Catastrophic Thinking…

Does your thinking mind sometimes take you to worst case scenarios?  Why does it focus on tragedy, without evidence that tragedy is occurring? Does three days of headaches mean you have a brain tumor? Does your daughter not answering her phone or text messages signify she’s been in a car accident? Does an email that your boss wants to speak with you mean that you’re getting fired?  Or does your wife working late on a company project mean that she’s having an affair?

Why does your mind create imaginary catastrophes?

I believe it “plays out” tragedy as a weird way of preparing you for worst case scenario.  Since you’ve already experienced the situation with a “horrific ending” and lived it out in your mind, anything besides that horrifically-imagined ending is doable. You see, 99% of the time worst case scenario doesn’t happen, it just felt like it did in your thinking and very imaginative mind.

Here’s a few ideas on managing catastrophic thinking:

1. Brainstorm “all case scenarios.”

Look for evidence that your thoughts are true. You are probably not getting fired, as you’ve been productive at work and there isn’t any “firing” evidence.  Other possibilities:  You might be getting a raise; he values your experience and wants some of your insight; you might be given additional responsibility; or he just wants to check in and see how you’re doing.  Be real and look for other possibilities.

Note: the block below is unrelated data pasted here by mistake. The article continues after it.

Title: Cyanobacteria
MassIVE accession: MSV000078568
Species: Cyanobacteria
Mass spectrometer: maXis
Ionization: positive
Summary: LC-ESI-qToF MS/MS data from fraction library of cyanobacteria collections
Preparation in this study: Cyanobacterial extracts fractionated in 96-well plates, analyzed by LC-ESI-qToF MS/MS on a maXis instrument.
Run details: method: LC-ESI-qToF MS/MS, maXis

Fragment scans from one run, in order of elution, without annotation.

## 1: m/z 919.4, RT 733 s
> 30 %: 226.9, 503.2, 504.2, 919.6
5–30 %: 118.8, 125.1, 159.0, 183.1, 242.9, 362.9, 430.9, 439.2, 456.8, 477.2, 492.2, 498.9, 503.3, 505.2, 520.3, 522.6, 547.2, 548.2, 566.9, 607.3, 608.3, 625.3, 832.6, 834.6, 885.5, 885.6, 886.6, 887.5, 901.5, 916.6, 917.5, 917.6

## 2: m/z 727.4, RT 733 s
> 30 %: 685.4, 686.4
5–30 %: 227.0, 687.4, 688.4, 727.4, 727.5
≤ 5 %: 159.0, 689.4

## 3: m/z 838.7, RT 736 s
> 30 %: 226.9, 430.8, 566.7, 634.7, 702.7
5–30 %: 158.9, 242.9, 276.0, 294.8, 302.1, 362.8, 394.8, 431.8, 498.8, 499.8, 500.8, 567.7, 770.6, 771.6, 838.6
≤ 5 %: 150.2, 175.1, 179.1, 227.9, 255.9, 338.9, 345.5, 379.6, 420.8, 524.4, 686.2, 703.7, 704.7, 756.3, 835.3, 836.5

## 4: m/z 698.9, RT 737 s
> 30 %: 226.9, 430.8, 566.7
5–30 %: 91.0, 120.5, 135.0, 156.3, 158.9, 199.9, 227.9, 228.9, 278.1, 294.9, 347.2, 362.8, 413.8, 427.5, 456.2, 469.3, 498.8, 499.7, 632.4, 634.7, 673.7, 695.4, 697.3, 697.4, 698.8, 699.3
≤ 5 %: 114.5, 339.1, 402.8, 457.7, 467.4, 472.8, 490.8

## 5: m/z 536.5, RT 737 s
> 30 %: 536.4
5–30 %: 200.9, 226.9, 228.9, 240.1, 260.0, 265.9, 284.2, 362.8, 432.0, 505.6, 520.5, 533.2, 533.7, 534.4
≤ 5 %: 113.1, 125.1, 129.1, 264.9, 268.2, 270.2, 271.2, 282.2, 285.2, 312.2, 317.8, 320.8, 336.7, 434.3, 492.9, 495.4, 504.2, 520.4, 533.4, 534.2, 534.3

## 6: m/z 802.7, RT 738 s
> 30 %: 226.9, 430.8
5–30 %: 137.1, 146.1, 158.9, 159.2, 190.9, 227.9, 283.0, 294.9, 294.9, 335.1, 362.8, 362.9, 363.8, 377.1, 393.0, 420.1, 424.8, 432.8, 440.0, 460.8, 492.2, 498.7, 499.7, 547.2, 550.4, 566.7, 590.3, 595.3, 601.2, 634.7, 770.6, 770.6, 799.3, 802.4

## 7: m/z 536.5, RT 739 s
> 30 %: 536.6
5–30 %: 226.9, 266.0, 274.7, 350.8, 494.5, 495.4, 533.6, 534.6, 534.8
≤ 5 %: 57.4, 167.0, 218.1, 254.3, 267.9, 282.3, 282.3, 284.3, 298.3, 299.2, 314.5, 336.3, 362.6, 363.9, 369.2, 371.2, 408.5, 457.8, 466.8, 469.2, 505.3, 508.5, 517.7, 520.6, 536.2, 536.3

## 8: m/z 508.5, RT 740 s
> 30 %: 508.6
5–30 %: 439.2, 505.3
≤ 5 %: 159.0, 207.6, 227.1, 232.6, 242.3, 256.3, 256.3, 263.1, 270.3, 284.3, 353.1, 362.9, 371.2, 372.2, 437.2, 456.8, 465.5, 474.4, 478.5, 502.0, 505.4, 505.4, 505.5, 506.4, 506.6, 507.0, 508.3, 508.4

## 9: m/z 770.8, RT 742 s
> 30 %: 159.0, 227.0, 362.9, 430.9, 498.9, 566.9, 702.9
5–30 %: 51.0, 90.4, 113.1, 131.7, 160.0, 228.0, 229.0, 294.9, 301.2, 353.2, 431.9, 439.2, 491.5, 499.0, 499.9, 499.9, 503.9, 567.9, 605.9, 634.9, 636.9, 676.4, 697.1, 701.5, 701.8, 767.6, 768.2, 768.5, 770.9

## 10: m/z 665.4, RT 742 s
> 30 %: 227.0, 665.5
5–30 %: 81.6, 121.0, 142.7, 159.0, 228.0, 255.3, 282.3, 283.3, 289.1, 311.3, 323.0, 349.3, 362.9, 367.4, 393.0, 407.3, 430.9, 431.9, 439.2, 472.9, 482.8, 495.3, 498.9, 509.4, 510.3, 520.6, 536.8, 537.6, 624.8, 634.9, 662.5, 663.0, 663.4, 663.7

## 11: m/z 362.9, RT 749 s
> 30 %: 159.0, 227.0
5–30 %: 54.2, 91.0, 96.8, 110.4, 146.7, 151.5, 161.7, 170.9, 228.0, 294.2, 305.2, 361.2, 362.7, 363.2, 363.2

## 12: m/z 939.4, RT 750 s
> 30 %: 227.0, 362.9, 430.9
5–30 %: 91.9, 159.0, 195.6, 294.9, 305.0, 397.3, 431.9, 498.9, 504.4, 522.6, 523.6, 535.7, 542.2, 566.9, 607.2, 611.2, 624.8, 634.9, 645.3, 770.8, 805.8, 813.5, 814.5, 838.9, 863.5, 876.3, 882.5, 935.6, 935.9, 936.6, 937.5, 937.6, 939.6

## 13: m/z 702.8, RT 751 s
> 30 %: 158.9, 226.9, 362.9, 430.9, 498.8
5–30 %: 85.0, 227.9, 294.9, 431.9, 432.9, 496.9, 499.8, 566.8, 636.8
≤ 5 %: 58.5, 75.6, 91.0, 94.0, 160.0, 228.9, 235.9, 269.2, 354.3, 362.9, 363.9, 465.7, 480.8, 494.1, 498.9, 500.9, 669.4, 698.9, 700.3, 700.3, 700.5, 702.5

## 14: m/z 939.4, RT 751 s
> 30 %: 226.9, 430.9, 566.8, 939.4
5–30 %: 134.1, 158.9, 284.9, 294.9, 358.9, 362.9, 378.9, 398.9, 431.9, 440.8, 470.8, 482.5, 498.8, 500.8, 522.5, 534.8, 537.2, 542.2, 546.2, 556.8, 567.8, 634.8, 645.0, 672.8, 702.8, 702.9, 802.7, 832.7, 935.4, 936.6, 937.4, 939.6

2. Quit watching and believing the news.

I cannot stress this enough.  If you’re watching the news and see car accidents and murders, it’s easier for your mind to imagine a catastrophe when something happens. Believe your reality…and take in positive information. There is a lot of positive happening in the world…I promise.

3. Observe and notice your catastrophic thoughts (actually all thoughts).

Observe your thoughts, try to not get stuck believing their truth. The biggest truth about your thoughts are that they are your thoughts.

4. Connect to the reality of this current moment.

Get curious…Is your catastrophic thinking a way to deflect from some other pain?  Ask yourself, “What am I really upset about?  Why am I creating tragic stories?  Why is my mind catastrophically sabotaging me?”

5. Journal your daily gratitude.

Express gratitude for the gifts in your life and for the gift of your life. When you focus on the things you’re grateful for, your negative catastrophic thinking will show up less and less.

What a relief — That accident where your child died didn’t occur.  She just didn’t notice your text message because her new boyfriend is cute… she was more focused on him.  You don’t have a brain tumor; your headaches are a sign that you need reading glasses. Your wife is not betraying you; she really is working on a project and hopes for a promotion.

When you start to gain awareness of the tricks your mind will play on you, you’ll find that it’s your thinking that is catastrophic…not necessarily the situation.

So, I’ll leave you with this:  Don’t believe everything you think.

Published by Karen Solt

I am an Emotional Wellness Coach, YouTuber, Blogger, and activist for peace, unity, freedom, equality and connection. I hold a Masters in Psychology (Counseling) and am passionate about helping others. A retired Navy Senior Chief veteran, I have had various life experiences that have created my unique style of coaching. I remain curious about the human experience and am beyond grateful for the life I share with my fabulous dog, Paco. You can learn more about me and my work at,, or you can reach me at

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